Here is the tribute to Baterz written by Canberra musician Fred Smith, as it appeared in The Canberra Times on August 9, 2002:
Unconventional genius of music and comedy
BARNABY WARD, known to musicians as "Baterz", died on July 22 at the age of 33 in Adelaide.
He was something of a hero to those of us growing up in Canberra in the late '80s and '90s. He was not just a musician. Educated in Canberra, he became from an early age an avid Lego aficionado, and boasted the largest collection in the southern hemisphere. He was also a serious games player, and organised reality games in Adelaide attended by hundreds.
For those unfamiliar with Baterz the performer, the first thing to be said is that he was very funny, although he was not a comedian in the conventional sense of the word, nor conventional in any sense at all.
He was a songwriter. Many of his songs were written from the world view of the innocent idiot scraping his knees on the bitumen of life. In this regard, anyone who grew up in Canberra, or anyone who grew at all, could find something to relate to in the man and his songs.
Kids loved him. I remember at the National Folk Festival in 2001 the hordes of young people who followed him from gig to gig, singing along to every word. He had a combination of unbridled honesty and irreverence that kids are so quick to perceive.
Life was never easy for him. He was born with a severe form of haemophilia. He grew up in and out of wheelchairs and hospitals, and permanently damaged one leg at an early age. He walked with a limp.
In the face of these constraints, he developed an extraordinary intellectual and imaginary life. Former band mate Kirsty Stegwazi recalls that he created whole "imaginary empires" in his mind, and new language called "Lurzdei", which he managed to spread informally throughout the ACT school system.
He was an amazing cartoonist and his web site (now archived at baterz.com) is a thing to behold.
In his mid-teens he contracted HIV from blood products. From then on he knew he did not have long. There was a crisp but gentle atmosphere about him that said, "Let us not talk falsely now, the hour is getting late."
Baterz gained a kind of cult-figure status here and in Adelaide with a band called The Bedridden. They played comic punk acoustic material. He began playing solo when the Bedridden members went their separate ways.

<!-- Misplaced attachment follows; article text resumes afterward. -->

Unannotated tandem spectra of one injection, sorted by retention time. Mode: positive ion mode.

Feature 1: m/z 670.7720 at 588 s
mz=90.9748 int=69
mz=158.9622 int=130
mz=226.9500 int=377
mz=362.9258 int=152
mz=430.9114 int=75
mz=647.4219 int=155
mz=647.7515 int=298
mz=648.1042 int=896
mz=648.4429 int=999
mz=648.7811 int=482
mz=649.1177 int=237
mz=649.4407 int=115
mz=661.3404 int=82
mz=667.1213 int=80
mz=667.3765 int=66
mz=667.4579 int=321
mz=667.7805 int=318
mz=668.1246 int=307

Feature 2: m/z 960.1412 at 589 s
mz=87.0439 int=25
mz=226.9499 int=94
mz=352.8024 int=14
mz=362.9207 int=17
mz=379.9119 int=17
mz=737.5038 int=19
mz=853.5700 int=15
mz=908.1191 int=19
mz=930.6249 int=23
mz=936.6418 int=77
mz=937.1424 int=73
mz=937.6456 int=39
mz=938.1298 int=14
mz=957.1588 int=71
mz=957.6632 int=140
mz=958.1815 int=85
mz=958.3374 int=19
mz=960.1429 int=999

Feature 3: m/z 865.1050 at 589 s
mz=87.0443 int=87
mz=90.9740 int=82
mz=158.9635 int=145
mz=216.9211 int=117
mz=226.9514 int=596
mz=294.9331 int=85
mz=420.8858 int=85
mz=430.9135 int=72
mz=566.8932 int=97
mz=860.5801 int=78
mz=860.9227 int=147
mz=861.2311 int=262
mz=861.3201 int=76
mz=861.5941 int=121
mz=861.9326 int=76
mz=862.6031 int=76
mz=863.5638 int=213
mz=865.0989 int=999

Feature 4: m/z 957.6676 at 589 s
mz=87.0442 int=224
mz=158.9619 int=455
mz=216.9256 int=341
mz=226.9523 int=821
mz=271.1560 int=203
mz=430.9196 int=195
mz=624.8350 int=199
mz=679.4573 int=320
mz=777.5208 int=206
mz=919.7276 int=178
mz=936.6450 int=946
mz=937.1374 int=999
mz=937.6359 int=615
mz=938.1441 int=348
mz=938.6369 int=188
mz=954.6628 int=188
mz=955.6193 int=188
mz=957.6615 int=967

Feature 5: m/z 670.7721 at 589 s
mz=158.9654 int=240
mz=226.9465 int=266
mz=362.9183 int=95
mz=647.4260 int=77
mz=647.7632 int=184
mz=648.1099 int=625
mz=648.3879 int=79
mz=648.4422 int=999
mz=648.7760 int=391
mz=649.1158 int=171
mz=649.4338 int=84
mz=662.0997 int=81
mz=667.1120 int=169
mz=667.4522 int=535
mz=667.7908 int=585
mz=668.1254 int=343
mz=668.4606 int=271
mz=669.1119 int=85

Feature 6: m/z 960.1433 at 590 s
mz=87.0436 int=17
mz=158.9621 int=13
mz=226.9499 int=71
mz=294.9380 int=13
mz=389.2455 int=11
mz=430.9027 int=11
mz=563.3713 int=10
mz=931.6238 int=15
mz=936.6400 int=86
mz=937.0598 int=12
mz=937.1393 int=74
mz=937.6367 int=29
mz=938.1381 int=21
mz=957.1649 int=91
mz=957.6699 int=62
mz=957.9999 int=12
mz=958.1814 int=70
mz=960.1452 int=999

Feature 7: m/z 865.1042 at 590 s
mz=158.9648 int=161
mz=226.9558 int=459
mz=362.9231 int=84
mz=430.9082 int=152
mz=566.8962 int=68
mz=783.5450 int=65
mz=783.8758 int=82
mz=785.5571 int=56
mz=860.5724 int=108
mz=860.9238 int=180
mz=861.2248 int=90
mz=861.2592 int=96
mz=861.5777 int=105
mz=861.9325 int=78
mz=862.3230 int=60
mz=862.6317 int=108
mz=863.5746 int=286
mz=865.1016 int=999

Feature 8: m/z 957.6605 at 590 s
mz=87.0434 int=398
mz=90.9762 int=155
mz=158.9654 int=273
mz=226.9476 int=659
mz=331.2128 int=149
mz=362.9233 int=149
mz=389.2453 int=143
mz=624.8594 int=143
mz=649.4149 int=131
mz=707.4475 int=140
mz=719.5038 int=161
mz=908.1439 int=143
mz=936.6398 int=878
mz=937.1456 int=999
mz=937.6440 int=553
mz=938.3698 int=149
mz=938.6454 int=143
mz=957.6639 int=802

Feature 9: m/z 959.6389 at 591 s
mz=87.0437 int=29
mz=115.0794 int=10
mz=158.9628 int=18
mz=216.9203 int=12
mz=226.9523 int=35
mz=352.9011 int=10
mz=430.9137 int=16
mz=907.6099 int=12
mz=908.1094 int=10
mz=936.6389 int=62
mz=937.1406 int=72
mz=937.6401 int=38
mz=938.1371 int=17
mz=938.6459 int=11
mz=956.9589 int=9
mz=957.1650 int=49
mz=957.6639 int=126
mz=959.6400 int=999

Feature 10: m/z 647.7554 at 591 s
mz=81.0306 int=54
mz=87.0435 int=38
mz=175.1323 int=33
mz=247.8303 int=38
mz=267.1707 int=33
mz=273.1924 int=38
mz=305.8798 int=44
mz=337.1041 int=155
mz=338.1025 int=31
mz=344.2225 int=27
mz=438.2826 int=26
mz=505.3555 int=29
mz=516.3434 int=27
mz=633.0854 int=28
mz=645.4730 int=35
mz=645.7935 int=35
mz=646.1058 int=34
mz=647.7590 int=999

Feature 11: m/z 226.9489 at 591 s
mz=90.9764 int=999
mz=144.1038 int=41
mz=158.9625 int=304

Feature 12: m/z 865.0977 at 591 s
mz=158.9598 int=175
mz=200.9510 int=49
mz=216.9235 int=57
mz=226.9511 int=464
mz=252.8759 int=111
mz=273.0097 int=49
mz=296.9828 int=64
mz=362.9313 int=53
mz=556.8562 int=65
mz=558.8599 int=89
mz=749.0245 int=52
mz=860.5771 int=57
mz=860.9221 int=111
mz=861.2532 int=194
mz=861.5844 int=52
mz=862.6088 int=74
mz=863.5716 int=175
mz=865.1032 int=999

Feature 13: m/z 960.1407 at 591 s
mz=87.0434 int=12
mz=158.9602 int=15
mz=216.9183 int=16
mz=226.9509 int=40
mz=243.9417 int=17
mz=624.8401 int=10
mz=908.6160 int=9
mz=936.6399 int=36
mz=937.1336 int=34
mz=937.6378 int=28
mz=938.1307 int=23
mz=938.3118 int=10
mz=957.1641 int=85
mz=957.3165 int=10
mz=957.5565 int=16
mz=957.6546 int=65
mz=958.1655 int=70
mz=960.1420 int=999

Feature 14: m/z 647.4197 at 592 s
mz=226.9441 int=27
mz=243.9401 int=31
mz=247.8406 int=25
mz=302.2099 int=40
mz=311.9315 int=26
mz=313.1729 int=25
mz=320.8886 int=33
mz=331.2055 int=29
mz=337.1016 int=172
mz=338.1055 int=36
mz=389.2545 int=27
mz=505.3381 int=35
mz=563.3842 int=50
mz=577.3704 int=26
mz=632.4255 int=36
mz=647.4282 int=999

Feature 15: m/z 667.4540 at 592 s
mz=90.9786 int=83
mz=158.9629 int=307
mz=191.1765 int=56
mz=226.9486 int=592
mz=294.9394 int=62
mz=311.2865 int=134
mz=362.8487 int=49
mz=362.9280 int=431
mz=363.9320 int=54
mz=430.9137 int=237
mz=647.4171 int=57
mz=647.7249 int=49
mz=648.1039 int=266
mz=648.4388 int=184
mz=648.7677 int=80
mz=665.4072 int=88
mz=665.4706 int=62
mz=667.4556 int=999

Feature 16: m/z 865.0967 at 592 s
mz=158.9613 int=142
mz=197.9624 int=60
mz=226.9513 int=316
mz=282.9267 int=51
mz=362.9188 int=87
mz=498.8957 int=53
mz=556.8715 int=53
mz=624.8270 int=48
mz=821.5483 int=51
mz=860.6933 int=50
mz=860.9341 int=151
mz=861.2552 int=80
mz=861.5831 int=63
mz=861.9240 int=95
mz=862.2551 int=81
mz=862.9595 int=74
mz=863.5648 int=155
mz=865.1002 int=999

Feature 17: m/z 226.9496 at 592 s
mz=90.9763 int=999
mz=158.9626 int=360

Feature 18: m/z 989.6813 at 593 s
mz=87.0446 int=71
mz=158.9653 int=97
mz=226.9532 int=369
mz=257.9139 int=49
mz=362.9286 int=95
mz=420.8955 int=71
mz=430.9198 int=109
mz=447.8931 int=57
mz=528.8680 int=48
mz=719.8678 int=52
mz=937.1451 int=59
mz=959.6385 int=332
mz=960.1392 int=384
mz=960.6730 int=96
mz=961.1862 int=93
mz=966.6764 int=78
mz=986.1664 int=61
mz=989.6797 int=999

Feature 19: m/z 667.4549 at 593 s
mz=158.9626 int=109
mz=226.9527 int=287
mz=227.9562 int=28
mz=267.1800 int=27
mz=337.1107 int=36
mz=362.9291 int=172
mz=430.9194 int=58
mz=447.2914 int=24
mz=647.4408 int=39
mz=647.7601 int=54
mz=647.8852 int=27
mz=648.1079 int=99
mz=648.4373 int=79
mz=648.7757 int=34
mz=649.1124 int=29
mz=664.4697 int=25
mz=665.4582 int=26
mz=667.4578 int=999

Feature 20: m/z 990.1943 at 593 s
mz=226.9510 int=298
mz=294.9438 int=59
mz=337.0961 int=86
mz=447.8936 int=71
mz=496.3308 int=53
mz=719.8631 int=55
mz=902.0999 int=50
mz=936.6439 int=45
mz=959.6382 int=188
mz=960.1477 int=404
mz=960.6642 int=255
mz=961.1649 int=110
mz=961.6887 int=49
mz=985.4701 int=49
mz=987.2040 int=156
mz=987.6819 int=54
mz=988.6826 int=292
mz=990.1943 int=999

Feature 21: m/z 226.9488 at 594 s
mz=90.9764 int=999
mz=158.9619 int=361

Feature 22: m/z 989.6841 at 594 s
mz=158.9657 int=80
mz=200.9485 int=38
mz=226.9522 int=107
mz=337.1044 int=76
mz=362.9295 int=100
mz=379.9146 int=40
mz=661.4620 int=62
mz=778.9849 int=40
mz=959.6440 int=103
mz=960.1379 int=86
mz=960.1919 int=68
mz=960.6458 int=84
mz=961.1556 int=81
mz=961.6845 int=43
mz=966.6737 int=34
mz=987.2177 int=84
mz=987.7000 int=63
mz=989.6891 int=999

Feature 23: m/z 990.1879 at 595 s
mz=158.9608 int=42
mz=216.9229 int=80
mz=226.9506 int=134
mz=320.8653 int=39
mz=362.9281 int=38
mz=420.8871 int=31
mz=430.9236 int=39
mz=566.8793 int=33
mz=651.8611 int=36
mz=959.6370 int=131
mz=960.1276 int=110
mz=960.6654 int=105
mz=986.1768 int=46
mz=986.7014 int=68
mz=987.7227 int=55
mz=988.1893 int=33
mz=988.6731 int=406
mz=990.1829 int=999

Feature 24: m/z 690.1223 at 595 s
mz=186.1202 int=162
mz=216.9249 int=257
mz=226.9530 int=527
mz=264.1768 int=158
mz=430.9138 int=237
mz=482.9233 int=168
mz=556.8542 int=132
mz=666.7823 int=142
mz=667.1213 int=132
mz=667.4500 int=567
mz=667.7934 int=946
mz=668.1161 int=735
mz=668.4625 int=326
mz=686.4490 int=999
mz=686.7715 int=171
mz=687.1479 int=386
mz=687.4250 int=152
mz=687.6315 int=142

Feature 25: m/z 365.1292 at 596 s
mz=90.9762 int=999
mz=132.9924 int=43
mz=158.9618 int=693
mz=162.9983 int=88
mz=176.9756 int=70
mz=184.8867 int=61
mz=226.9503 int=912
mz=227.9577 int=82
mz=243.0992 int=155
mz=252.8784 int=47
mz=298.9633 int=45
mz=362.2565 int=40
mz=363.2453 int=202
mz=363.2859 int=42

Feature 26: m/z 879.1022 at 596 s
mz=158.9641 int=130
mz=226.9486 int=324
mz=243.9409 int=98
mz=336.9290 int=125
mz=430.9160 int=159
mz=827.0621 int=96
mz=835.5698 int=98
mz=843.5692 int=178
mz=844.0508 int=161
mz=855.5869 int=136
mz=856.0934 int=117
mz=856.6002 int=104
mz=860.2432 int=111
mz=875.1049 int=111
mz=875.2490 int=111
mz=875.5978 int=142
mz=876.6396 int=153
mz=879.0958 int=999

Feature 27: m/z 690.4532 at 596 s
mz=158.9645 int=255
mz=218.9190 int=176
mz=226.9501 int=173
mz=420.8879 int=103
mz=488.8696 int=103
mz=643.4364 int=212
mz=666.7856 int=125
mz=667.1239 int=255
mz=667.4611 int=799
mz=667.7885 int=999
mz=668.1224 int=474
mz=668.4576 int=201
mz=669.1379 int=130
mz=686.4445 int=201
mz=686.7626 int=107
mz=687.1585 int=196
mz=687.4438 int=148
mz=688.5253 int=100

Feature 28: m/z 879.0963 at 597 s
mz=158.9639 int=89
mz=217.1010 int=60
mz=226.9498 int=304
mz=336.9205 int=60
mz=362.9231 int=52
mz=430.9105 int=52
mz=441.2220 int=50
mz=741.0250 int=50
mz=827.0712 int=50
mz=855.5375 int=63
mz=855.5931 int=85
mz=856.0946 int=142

He was a wild guitarist. He had a commanding stage presence founded in the quiet courage of a man looking himself, and his audience, in the eye.
Lyrics reeled out of his gob like automatic fire. He delivered his songs with a nasal and slightly grating voice, but in fact he could sing quite beautifully. I recall one night at the Merry Muse in Canberra being quite moved by what was the most beautiful rendition of the Gillette commercial song I have ever heard.
Tchaikovsky once said that music is a way of reconciling ourselves with life, and I heard someone on ABC radio the other day say that "at the heart of humour is self-awareness". Herein lies the genius of Baterz's art: the many gentle ways he found to mock the delusions of glamour pumped into our heads by the media; to mock the egotism that so often keeps us from knowing ourselves and each other.
His body of work reflected his courage to paint life as he saw it. His ballads offered lessons in humility - the humility we need to accept the simple joys that make life OK. To me, that was the profound thing about Baterz.
Throughout his short life, Baterz took no comfort in convention and his songs and humour reflect his struggle to accept his feelings of alienation.
In his later years he found grace and a sense of place in the world in the company of his girlfriend, road buddy and manager, Jesse.
He is survived by his parents, Martin and Robin Ward, his sister Juliet, and his partner, Jesse Billing.
- FRED SMITH
Barnaby Charles Ward, born July 3, 1969; died July 22, 2002